As Gas Prices Climb, NJ Lawmakers Eye Price Controls

STATE – As fuel prices skyrocket, state legislators are taking a new look at an old law which regulates the price that retailers can charge for gasoline.

National average gas prices climbed to over $4 a gallon Monday, up nearly $1 from a year ago. New Jersey consumers are still paying less than the national average, but the $3.94 average price reported on Monday is the highest on record and is nearly 40 cents higher than it was just last month.

New Jersey is one of 19 states that bar retailers from selling gas for less than what they paid for it from suppliers. The 1938 law was adopted to prevent gas companies from undercutting competitors to try to gain a monopoly on fuel sales.

Noting that service stations with convenience stores or repair shops make most of their money from those services, Assemblyman John Burzichelli (D-Gloucester) said, “It is time for state gas pricing laws to catch up to speed with the times. Gasoline is one of the only products for which a state can actually tell a merchant their price is too low and force them to hike-up costs on the consumer.”

Burzichelli, who sponsored a bill to remove the price control, believes that some service stations might choose to sell gasoline below their cost to attract customers for their other services.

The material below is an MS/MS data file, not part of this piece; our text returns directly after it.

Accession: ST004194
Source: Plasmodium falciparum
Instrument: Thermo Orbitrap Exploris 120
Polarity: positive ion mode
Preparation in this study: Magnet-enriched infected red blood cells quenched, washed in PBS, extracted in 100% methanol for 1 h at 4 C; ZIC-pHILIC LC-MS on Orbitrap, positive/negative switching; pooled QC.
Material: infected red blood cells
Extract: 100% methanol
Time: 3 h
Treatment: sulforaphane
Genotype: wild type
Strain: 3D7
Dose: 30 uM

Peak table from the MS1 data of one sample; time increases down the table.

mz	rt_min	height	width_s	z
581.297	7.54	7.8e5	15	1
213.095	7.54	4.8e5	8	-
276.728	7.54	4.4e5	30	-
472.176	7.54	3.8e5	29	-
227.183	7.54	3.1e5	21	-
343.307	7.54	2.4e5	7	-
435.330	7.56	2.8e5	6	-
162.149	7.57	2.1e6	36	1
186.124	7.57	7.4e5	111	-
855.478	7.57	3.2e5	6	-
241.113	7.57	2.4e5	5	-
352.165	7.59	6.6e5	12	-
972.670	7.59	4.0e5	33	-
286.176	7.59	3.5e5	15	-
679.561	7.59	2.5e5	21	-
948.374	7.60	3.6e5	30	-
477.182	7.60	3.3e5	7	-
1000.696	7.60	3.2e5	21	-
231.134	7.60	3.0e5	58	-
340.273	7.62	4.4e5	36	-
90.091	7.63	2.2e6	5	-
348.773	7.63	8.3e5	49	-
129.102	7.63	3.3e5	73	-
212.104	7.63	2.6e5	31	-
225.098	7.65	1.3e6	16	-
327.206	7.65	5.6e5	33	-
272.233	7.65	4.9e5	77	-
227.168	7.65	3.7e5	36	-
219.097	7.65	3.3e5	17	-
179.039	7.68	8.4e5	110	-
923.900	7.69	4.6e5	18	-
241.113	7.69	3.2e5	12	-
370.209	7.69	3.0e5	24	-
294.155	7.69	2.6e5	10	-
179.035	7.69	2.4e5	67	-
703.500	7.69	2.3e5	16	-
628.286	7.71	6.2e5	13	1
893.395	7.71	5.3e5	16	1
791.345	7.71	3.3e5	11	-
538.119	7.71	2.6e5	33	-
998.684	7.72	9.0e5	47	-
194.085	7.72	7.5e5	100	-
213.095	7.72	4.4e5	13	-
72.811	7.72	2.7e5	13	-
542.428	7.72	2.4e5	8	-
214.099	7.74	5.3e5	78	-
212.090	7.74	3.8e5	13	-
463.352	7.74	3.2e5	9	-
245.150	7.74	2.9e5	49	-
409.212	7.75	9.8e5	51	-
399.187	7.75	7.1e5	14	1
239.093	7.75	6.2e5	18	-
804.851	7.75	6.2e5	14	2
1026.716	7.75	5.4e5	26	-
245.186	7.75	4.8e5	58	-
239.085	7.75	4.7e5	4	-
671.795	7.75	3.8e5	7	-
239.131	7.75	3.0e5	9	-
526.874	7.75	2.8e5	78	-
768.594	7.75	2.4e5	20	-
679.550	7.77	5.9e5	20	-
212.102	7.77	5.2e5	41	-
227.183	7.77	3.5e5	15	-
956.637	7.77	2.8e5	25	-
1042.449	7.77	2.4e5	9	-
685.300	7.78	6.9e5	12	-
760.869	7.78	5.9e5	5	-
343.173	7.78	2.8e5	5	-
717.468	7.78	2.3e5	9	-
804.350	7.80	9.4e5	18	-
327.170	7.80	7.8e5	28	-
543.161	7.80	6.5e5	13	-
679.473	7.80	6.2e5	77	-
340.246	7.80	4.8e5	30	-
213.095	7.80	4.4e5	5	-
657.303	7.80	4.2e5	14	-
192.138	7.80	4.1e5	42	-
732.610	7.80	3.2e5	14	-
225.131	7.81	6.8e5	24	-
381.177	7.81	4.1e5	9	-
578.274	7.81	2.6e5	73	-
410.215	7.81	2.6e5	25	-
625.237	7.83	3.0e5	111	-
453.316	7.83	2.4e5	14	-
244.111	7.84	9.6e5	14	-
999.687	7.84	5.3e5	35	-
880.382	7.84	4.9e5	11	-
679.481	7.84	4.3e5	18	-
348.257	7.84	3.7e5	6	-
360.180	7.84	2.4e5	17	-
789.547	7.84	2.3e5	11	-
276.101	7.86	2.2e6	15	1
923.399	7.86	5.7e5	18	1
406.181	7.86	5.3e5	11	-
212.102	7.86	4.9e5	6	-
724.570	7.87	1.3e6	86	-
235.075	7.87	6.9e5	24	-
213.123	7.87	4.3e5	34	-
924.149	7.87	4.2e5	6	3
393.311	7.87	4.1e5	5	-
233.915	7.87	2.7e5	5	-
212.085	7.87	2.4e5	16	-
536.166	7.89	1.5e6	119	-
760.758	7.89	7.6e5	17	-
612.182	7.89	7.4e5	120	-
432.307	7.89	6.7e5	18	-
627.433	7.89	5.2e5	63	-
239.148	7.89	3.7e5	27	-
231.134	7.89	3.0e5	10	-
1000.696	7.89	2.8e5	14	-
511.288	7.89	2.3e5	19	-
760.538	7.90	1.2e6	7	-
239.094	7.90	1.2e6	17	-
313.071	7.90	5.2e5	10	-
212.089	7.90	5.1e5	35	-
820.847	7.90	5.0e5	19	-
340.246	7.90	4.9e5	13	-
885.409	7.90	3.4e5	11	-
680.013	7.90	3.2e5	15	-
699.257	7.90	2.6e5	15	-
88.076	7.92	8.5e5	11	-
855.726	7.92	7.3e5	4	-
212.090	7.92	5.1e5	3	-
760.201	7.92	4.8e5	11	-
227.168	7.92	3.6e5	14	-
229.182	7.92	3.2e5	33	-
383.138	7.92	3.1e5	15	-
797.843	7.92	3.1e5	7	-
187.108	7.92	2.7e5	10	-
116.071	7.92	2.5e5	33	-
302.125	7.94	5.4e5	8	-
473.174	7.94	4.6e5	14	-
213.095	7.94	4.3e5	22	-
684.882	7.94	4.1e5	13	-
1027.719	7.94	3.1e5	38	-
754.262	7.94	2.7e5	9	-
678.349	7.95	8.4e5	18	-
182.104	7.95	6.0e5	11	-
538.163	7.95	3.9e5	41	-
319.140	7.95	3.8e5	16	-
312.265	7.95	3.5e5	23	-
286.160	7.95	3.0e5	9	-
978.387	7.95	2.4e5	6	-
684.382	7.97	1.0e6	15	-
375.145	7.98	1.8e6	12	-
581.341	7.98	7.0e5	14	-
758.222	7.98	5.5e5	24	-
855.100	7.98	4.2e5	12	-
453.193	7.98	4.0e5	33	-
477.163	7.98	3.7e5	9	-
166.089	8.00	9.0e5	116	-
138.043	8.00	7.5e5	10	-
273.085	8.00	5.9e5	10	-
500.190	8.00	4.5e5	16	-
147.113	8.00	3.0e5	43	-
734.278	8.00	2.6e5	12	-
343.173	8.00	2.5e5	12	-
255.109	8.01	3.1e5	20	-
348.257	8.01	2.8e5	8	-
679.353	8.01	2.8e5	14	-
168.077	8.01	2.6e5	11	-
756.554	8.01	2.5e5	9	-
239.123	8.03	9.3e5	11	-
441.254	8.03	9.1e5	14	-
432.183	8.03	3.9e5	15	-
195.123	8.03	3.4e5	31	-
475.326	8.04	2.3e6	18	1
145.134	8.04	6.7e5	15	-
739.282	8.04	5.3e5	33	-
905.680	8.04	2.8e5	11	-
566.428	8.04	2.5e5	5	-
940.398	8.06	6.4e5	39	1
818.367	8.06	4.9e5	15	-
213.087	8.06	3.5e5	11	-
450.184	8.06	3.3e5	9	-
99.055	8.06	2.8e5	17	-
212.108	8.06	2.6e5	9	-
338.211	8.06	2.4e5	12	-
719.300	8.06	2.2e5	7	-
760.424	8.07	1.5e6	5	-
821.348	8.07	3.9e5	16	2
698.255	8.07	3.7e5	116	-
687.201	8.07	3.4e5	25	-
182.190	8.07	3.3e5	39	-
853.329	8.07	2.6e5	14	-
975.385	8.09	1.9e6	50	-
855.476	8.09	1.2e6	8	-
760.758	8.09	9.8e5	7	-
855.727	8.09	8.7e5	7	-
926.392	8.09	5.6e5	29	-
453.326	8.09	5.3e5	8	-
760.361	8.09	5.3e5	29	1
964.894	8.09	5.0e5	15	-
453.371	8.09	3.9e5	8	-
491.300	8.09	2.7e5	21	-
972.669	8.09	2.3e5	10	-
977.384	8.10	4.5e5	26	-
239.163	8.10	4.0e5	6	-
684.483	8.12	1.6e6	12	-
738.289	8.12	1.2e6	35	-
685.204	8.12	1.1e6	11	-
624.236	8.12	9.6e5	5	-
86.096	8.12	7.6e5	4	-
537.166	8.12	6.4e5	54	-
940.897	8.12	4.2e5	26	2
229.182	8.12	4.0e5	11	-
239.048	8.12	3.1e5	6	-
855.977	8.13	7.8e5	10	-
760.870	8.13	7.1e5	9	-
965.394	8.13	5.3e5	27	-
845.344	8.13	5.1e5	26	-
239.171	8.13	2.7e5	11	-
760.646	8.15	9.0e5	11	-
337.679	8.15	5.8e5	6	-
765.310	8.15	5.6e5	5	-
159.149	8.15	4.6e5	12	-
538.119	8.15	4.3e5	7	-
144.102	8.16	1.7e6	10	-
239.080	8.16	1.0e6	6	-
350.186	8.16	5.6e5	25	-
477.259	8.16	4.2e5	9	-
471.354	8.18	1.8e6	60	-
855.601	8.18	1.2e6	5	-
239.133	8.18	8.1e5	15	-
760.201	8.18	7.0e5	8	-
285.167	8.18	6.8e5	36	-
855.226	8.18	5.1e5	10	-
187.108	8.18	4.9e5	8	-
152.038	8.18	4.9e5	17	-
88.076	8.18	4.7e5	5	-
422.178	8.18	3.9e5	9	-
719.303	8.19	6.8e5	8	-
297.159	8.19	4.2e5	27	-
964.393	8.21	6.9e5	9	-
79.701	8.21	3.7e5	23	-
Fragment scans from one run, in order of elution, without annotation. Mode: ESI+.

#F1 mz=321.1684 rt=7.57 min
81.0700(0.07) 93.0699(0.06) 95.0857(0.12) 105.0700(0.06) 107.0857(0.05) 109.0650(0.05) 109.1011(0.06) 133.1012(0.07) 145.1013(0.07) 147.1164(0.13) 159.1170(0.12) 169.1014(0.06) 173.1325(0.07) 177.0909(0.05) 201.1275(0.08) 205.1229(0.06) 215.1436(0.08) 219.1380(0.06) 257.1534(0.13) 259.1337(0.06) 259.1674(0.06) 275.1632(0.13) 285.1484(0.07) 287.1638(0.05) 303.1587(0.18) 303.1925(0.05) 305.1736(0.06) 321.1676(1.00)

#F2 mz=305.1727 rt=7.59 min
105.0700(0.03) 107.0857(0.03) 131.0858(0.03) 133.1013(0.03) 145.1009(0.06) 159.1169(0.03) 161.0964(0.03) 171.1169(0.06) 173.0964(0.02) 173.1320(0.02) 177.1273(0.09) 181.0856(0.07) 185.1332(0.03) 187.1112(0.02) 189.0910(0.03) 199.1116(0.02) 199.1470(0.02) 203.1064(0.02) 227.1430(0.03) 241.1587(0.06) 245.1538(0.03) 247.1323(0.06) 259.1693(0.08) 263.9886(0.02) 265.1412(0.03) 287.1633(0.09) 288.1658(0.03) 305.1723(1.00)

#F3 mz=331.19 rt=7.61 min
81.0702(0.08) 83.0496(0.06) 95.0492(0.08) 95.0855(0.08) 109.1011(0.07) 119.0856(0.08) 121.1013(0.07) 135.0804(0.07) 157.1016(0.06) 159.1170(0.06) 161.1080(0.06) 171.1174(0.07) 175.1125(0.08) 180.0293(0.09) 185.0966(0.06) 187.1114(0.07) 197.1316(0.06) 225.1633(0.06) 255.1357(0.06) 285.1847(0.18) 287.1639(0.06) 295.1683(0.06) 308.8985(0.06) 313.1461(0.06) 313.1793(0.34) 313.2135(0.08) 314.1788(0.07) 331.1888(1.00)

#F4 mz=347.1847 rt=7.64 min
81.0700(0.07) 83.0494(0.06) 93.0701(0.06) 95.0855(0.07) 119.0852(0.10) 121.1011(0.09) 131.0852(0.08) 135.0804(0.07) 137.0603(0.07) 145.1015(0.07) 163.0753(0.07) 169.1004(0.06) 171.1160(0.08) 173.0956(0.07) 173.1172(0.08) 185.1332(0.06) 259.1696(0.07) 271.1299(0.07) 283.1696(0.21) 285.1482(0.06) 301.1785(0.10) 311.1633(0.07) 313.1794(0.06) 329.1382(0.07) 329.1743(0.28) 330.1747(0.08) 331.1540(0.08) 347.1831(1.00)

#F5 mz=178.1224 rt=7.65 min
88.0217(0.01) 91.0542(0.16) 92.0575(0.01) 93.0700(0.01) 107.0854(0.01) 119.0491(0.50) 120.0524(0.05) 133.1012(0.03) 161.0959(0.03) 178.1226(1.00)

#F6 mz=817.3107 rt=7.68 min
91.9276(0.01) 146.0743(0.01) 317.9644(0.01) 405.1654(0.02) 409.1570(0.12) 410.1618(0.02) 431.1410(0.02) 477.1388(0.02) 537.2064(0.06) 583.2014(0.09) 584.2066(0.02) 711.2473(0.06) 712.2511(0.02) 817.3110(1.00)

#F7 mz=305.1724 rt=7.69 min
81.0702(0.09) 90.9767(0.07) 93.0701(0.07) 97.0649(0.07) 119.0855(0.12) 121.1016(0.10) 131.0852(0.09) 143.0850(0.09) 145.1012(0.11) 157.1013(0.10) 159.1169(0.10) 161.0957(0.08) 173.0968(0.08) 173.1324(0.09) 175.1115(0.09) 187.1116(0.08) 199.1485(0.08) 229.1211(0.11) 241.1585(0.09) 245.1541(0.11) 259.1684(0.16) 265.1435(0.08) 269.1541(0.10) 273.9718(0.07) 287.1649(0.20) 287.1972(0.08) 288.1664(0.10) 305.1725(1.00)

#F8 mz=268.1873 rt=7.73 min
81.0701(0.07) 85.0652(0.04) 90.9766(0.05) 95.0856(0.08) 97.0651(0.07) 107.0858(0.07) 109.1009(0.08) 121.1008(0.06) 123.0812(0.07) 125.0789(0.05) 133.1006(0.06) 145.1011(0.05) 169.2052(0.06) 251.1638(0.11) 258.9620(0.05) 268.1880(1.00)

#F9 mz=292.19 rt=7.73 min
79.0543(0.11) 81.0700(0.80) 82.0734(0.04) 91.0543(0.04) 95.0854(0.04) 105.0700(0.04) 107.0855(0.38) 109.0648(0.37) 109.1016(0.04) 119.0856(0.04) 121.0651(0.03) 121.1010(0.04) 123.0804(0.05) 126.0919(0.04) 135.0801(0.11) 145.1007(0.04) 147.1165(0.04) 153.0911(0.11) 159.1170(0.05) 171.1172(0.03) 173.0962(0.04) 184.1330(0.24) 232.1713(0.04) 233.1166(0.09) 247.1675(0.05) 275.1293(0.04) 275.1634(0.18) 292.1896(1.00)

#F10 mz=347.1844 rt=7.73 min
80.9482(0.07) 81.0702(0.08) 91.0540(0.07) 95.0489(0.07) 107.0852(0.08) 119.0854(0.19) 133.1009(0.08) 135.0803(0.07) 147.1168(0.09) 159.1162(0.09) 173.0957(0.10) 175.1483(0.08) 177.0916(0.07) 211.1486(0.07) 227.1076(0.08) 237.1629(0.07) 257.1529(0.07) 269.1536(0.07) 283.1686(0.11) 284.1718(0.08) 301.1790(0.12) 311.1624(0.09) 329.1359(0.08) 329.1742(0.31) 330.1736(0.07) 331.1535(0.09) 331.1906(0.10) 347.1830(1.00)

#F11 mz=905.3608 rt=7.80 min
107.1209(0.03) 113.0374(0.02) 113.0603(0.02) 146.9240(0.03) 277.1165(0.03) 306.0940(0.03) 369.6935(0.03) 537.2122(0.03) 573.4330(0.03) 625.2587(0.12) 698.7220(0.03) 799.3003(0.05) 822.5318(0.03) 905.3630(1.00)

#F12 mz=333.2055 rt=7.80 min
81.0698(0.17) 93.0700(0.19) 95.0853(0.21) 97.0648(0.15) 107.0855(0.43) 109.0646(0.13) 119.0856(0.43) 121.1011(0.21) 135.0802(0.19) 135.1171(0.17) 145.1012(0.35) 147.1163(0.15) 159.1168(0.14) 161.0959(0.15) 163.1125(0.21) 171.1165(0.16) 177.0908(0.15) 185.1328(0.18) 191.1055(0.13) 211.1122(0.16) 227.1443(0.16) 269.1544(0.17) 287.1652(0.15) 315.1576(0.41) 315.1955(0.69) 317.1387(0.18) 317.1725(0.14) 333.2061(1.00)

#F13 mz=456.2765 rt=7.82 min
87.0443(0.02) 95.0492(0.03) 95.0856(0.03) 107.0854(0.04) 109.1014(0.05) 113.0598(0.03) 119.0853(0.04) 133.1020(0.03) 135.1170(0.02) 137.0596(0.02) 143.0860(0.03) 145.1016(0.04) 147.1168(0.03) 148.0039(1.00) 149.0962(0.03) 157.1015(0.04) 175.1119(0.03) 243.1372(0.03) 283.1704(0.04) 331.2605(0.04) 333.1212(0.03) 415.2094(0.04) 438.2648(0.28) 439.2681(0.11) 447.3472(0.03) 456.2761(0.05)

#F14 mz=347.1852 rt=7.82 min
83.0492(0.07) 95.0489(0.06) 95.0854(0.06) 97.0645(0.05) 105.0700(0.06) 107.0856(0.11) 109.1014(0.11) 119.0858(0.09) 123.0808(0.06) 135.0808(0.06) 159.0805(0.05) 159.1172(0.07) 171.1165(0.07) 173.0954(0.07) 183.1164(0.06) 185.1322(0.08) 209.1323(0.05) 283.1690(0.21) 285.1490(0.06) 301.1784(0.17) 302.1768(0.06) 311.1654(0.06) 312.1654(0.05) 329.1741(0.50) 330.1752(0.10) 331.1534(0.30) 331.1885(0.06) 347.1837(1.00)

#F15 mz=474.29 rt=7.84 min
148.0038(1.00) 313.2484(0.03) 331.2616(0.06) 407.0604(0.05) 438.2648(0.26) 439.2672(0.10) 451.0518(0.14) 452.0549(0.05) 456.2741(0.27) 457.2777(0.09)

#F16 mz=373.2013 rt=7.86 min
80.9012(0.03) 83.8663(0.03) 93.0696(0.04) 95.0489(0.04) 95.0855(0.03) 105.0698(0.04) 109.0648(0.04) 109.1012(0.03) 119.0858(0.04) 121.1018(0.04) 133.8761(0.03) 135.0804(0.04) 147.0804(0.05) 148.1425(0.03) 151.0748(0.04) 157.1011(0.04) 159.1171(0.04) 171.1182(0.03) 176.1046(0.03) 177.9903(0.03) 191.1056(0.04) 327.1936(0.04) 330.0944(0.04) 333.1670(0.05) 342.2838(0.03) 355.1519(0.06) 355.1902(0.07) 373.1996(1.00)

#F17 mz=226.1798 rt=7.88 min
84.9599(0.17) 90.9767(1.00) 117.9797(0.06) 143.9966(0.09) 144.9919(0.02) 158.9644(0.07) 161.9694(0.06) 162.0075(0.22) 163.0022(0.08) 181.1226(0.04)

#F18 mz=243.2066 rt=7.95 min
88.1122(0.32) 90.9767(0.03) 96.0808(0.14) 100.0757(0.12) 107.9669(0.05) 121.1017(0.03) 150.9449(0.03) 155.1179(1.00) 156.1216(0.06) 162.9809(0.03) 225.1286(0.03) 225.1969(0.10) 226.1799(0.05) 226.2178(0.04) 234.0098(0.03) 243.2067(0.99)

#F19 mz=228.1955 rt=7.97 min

While the move to remove price controls could bring short-term relief to consumers, it may also lead to higher prices in the long term. Some fear that removing the prohibition against selling gasoline below cost would allow oil companies to drive smaller competitors out of business. At one time, New Jersey had 8,000 retail gasoline outlets. Today, there are about 2,600.

A 2005 study in the Journal of Economics conducted a comprehensive analysis of selling below-cost (SBC) laws, which are in effect in 19 states. Its conclusion: “Perhaps surprisingly, we find consistent evidence that these laws actually lower average gasoline prices, in part by increasing the number of gasoline outlets. Although critics contend that SBC laws protect inefficient and high-cost producers, our results indicate that gasoline prices are actually lower in the presence of these laws, not higher.”

State lawmakers are also considering legislation that would require gas stations to clearly indicate both cash and credit prices for any fuels they sell. The bill, sponsored by senators Shirley Turner (D-Mercer) and Paul Sarlo (D-Bergen) was approved Monday by the Senate Transportation Committee.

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